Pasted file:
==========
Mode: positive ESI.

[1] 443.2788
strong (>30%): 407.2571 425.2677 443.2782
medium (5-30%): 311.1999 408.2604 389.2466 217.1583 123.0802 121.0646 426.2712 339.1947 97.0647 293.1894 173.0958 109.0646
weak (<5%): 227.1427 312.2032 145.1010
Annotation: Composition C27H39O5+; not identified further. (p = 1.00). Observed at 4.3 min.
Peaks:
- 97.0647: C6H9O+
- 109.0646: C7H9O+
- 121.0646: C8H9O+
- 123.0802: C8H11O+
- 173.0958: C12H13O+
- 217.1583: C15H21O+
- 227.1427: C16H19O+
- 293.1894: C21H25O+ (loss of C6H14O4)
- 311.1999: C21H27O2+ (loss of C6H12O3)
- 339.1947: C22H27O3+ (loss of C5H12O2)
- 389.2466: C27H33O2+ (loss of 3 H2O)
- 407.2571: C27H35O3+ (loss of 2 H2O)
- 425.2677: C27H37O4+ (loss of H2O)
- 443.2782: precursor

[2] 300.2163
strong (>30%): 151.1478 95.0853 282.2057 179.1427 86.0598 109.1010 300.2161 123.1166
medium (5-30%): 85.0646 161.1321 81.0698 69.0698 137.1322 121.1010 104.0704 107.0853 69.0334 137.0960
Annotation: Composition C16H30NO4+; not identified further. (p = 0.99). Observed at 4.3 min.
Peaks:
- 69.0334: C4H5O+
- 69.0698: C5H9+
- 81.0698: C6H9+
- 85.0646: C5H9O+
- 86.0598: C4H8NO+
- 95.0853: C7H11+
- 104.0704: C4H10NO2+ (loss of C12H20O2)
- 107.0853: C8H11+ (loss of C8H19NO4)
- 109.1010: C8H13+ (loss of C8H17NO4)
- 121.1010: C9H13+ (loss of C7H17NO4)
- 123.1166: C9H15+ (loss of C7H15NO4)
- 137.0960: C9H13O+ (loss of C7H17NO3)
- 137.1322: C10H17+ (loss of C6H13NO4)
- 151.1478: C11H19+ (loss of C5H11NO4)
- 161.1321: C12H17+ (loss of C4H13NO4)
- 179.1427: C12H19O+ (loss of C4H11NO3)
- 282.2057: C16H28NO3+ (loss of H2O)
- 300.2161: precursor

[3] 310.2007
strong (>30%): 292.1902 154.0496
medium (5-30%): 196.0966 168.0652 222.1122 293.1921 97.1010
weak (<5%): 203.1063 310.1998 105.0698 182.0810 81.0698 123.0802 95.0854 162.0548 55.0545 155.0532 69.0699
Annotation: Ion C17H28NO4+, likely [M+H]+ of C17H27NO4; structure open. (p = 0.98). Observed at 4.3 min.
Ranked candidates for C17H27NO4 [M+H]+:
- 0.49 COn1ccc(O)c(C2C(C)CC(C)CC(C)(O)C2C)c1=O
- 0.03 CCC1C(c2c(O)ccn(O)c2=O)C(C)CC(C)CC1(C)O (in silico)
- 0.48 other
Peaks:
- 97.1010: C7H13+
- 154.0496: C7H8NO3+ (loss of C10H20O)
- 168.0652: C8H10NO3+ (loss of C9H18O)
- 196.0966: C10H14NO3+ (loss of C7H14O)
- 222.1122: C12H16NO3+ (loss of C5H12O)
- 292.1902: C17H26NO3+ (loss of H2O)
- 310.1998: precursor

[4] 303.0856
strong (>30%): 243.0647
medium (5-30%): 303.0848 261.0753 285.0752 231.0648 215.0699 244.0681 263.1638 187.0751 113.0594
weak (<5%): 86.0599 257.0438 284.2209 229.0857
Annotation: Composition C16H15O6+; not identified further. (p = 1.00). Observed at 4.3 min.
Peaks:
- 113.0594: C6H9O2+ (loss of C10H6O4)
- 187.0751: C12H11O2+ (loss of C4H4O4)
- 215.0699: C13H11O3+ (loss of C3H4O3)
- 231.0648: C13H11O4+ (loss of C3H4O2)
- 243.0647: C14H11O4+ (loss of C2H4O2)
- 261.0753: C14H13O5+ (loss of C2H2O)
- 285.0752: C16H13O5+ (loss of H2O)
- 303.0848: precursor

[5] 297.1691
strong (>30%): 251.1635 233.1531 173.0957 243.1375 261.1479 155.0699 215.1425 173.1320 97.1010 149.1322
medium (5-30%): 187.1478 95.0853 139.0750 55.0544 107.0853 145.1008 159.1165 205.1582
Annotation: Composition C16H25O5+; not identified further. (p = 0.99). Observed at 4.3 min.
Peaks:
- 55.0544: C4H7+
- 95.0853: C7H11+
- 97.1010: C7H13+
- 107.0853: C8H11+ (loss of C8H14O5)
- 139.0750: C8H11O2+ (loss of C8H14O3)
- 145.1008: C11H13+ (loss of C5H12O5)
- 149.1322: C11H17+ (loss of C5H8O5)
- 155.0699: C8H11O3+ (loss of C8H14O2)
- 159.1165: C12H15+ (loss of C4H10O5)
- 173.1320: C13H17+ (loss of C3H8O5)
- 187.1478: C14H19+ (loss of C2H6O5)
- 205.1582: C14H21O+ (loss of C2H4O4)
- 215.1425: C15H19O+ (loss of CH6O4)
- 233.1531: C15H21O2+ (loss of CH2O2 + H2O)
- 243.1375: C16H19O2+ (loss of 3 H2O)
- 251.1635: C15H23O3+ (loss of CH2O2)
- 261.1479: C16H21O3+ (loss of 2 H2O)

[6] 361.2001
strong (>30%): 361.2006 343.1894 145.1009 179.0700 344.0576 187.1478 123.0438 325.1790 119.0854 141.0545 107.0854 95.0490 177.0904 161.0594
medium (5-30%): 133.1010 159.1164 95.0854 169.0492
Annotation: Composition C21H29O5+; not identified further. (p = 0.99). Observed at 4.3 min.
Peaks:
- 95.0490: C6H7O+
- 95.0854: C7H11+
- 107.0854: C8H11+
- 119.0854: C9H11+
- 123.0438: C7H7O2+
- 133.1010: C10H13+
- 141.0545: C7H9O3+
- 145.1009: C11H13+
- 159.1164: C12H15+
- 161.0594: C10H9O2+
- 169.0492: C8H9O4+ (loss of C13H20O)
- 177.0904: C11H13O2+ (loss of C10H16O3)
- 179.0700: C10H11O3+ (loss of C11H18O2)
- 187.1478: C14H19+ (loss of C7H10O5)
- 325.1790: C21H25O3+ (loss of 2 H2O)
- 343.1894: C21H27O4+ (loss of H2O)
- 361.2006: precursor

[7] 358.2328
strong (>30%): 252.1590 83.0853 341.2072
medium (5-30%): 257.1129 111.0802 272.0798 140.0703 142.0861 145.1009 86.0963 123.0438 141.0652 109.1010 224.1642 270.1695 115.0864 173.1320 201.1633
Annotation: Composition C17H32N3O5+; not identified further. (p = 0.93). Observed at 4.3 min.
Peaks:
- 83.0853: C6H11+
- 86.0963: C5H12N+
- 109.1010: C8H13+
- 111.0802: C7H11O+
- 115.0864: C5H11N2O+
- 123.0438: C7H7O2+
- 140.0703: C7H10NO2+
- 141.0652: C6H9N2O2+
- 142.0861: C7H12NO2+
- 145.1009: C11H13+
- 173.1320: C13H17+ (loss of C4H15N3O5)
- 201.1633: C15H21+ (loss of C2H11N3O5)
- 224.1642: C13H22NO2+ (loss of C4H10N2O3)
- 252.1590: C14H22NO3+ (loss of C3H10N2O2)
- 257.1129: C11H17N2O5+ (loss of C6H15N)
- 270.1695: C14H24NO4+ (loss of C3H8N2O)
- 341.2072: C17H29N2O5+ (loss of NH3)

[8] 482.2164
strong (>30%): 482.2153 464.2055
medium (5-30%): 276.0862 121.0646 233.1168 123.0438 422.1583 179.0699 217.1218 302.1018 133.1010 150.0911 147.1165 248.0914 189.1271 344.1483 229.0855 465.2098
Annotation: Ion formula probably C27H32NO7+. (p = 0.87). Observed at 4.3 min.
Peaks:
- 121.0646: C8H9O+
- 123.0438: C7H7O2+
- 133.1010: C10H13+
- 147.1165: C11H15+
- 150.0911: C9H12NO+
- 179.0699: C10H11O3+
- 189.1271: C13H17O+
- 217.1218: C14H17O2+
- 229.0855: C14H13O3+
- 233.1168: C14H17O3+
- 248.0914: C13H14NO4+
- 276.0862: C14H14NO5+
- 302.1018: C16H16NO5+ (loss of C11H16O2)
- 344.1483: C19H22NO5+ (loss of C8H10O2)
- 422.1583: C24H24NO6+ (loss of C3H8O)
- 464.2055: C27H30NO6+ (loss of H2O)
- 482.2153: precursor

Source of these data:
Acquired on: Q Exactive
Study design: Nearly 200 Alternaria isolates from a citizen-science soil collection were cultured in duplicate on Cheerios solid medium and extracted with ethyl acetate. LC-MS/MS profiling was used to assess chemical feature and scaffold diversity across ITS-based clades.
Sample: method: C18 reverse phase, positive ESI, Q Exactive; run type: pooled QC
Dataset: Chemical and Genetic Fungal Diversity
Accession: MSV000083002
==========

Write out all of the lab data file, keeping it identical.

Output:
Mode: positive ESI.

[1] 443.2788
strong (>30%): 407.2571 425.2677 443.2782
medium (5-30%): 311.1999 408.2604 389.2466 217.1583 123.0802 121.0646 426.2712 339.1947 97.0647 293.1894 173.0958 109.0646
weak (<5%): 227.1427 312.2032 145.1010
Annotation: Composition C27H39O5+; not identified further. (p = 1.00). Observed at 4.3 min.
Peaks:
- 97.0647: C6H9O+
- 109.0646: C7H9O+
- 121.0646: C8H9O+
- 123.0802: C8H11O+
- 173.0958: C12H13O+
- 217.1583: C15H21O+
- 227.1427: C16H19O+
- 293.1894: C21H25O+ (loss of C6H14O4)
- 311.1999: C21H27O2+ (loss of C6H12O3)
- 339.1947: C22H27O3+ (loss of C5H12O2)
- 389.2466: C27H33O2+ (loss of 3 H2O)
- 407.2571: C27H35O3+ (loss of 2 H2O)
- 425.2677: C27H37O4+ (loss of H2O)
- 443.2782: precursor

[2] 300.2163
strong (>30%): 151.1478 95.0853 282.2057 179.1427 86.0598 109.1010 300.2161 123.1166
medium (5-30%): 85.0646 161.1321 81.0698 69.0698 137.1322 121.1010 104.0704 107.0853 69.0334 137.0960
Annotation: Composition C16H30NO4+; not identified further. (p = 0.99). Observed at 4.3 min.
Peaks:
- 69.0334: C4H5O+
- 69.0698: C5H9+
- 81.0698: C6H9+
- 85.0646: C5H9O+
- 86.0598: C4H8NO+
- 95.0853: C7H11+
- 104.0704: C4H10NO2+ (loss of C12H20O2)
- 107.0853: C8H11+ (loss of C8H19NO4)
- 109.1010: C8H13+ (loss of C8H17NO4)
- 121.1010: C9H13+ (loss of C7H17NO4)
- 123.1166: C9H15+ (loss of C7H15NO4)
- 137.0960: C9H13O+ (loss of C7H17NO3)
- 137.1322: C10H17+ (loss of C6H13NO4)
- 151.1478: C11H19+ (loss of C5H11NO4)
- 161.1321: C12H17+ (loss of C4H13NO4)
- 179.1427: C12H19O+ (loss of C4H11NO3)
- 282.2057: C16H28NO3+ (loss of H2O)
- 300.2161: precursor

[3] 310.2007
strong (>30%): 292.1902 154.0496
medium (5-30%): 196.0966 168.0652 222.1122 293.1921 97.1010
weak (<5%): 203.1063 310.1998 105.0698 182.0810 81.0698 123.0802 95.0854 162.0548 55.0545 155.0532 69.0699
Annotation: Ion C17H28NO4+, likely [M+H]+ of C17H27NO4; structure open. (p = 0.98). Observed at 4.3 min.
Ranked candidates for C17H27NO4 [M+H]+:
- 0.49 COn1ccc(O)c(C2C(C)CC(C)CC(C)(O)C2C)c1=O
- 0.03 CCC1C(c2c(O)ccn(O)c2=O)C(C)CC(C)CC1(C)O (in silico)
- 0.48 other
Peaks:
- 97.1010: C7H13+
- 154.0496: C7H8NO3+ (loss of C10H20O)
- 168.0652: C8H10NO3+ (loss of C9H18O)
- 196.0966: C10H14NO3+ (loss of C7H14O)
- 222.1122: C12H16NO3+ (loss of C5H12O)
- 292.1902: C17H26NO3+ (loss of H2O)
- 310.1998: precursor

[4] 303.0856
strong (>30%): 243.0647
medium (5-30%): 303.0848 261.0753 285.0752 231.0648 215.0699 244.0681 263.1638 187.0751 113.0594
weak (<5%): 86.0599 257.0438 284.2209 229.0857
Annotation: Composition C16H15O6+; not identified further. (p = 1.00). Observed at 4.3 min.
Peaks:
- 113.0594: C6H9O2+ (loss of C10H6O4)
- 187.0751: C12H11O2+ (loss of C4H4O4)
- 215.0699: C13H11O3+ (loss of C3H4O3)
- 231.0648: C13H11O4+ (loss of C3H4O2)
- 243.0647: C14H11O4+ (loss of C2H4O2)
- 261.0753: C14H13O5+ (loss of C2H2O)
- 285.0752: C16H13O5+ (loss of H2O)
- 303.0848: precursor

[5] 297.1691
strong (>30%): 251.1635 233.1531 173.0957 243.1375 261.1479 155.0699 215.1425 173.1320 97.1010 149.1322
medium (5-30%): 187.1478 95.0853 139.0750 55.0544 107.0853 145.1008 159.1165 205.1582
Annotation: Composition C16H25O5+; not identified further. (p = 0.99). Observed at 4.3 min.
Peaks:
- 55.0544: C4H7+
- 95.0853: C7H11+
- 97.1010: C7H13+
- 107.0853: C8H11+ (loss of C8H14O5)
- 139.0750: C8H11O2+ (loss of C8H14O3)
- 145.1008: C11H13+ (loss of C5H12O5)
- 149.1322: C11H17+ (loss of C5H8O5)
- 155.0699: C8H11O3+ (loss of C8H14O2)
- 159.1165: C12H15+ (loss of C4H10O5)
- 173.1320: C13H17+ (loss of C3H8O5)
- 187.1478: C14H19+ (loss of C2H6O5)
- 205.1582: C14H21O+ (loss of C2H4O4)
- 215.1425: C15H19O+ (loss of CH6O4)
- 233.1531: C15H21O2+ (loss of CH2O2 + H2O)
- 243.1375: C16H19O2+ (loss of 3 H2O)
- 251.1635: C15H23O3+ (loss of CH2O2)
- 261.1479: C16H21O3+ (loss of 2 H2O)

[6] 361.2001
strong (>30%): 361.2006 343.1894 145.1009 179.0700 344.0576 187.1478 123.0438 325.1790 119.0854 141.0545 107.0854 95.0490 177.0904 161.0594
medium (5-30%): 133.1010 159.1164 95.0854 169.0492
Annotation: Composition C21H29O5+; not identified further. (p = 0.99). Observed at 4.3 min.
Peaks:
- 95.0490: C6H7O+
- 95.0854: C7H11+
- 107.0854: C8H11+
- 119.0854: C9H11+
- 123.0438: C7H7O2+
- 133.1010: C10H13+
- 141.0545: C7H9O3+
- 145.1009: C11H13+
- 159.1164: C12H15+
- 161.0594: C10H9O2+
- 169.0492: C8H9O4+ (loss of C13H20O)
- 177.0904: C11H13O2+ (loss of C10H16O3)
- 179.0700: C10H11O3+ (loss of C11H18O2)
- 187.1478: C14H19+ (loss of C7H10O5)
- 325.1790: C21H25O3+ (loss of 2 H2O)
- 343.1894: C21H27O4+ (loss of H2O)
- 361.2006: precursor

[7] 358.2328
strong (>30%): 252.1590 83.0853 341.2072
medium (5-30%): 257.1129 111.0802 272.0798 140.0703 142.0861 145.1009 86.0963 123.0438 141.0652 109.1010 224.1642 270.1695 115.0864 173.1320 201.1633
Annotation: Composition C17H32N3O5+; not identified further. (p = 0.93). Observed at 4.3 min.
Peaks:
- 83.0853: C6H11+
- 86.0963: C5H12N+
- 109.1010: C8H13+
- 111.0802: C7H11O+
- 115.0864: C5H11N2O+
- 123.0438: C7H7O2+
- 140.0703: C7H10NO2+
- 141.0652: C6H9N2O2+
- 142.0861: C7H12NO2+
- 145.1009: C11H13+
- 173.1320: C13H17+ (loss of C4H15N3O5)
- 201.1633: C15H21+ (loss of C2H11N3O5)
- 224.1642: C13H22NO2+ (loss of C4H10N2O3)
- 252.1590: C14H22NO3+ (loss of C3H10N2O2)
- 257.1129: C11H17N2O5+ (loss of C6H15N)
- 270.1695: C14H24NO4+ (loss of C3H8N2O)
- 341.2072: C17H29N2O5+ (loss of NH3)

[8] 482.2164
strong (>30%): 482.2153 464.2055
medium (5-30%): 276.0862 121.0646 233.1168 123.0438 422.1583 179.0699 217.1218 302.1018 133.1010 150.0911 147.1165 248.0914 189.1271 344.1483 229.0855 465.2098
Annotation: Ion formula probably C27H32NO7+. (p = 0.87). Observed at 4.3 min.
Peaks:
- 121.0646: C8H9O+
- 123.0438: C7H7O2+
- 133.1010: C10H13+
- 147.1165: C11H15+
- 150.0911: C9H12NO+
- 179.0699: C10H11O3+
- 189.1271: C13H17O+
- 217.1218: C14H17O2+
- 229.0855: C14H13O3+
- 233.1168: C14H17O3+
- 248.0914: C13H14NO4+
- 276.0862: C14H14NO5+
- 302.1018: C16H16NO5+ (loss of C11H16O2)
- 344.1483: C19H22NO5+ (loss of C8H10O2)
- 422.1583: C24H24NO6+ (loss of C3H8O)
- 464.2055: C27H30NO6+ (loss of H2O)
- 482.2153: precursor

Source of these data:
Acquired on: Q Exactive
Study design: Nearly 200 Alternaria isolates from a citizen-science soil collection were cultured in duplicate on Cheerios solid medium and extracted with ethyl acetate. LC-MS/MS profiling was used to assess chemical feature and scaffold diversity across ITS-based clades.
Sample: method: C18 reverse phase, positive ESI, Q Exactive; run type: pooled QC
Dataset: Chemical and Genetic Fungal Diversity
Accession: MSV000083002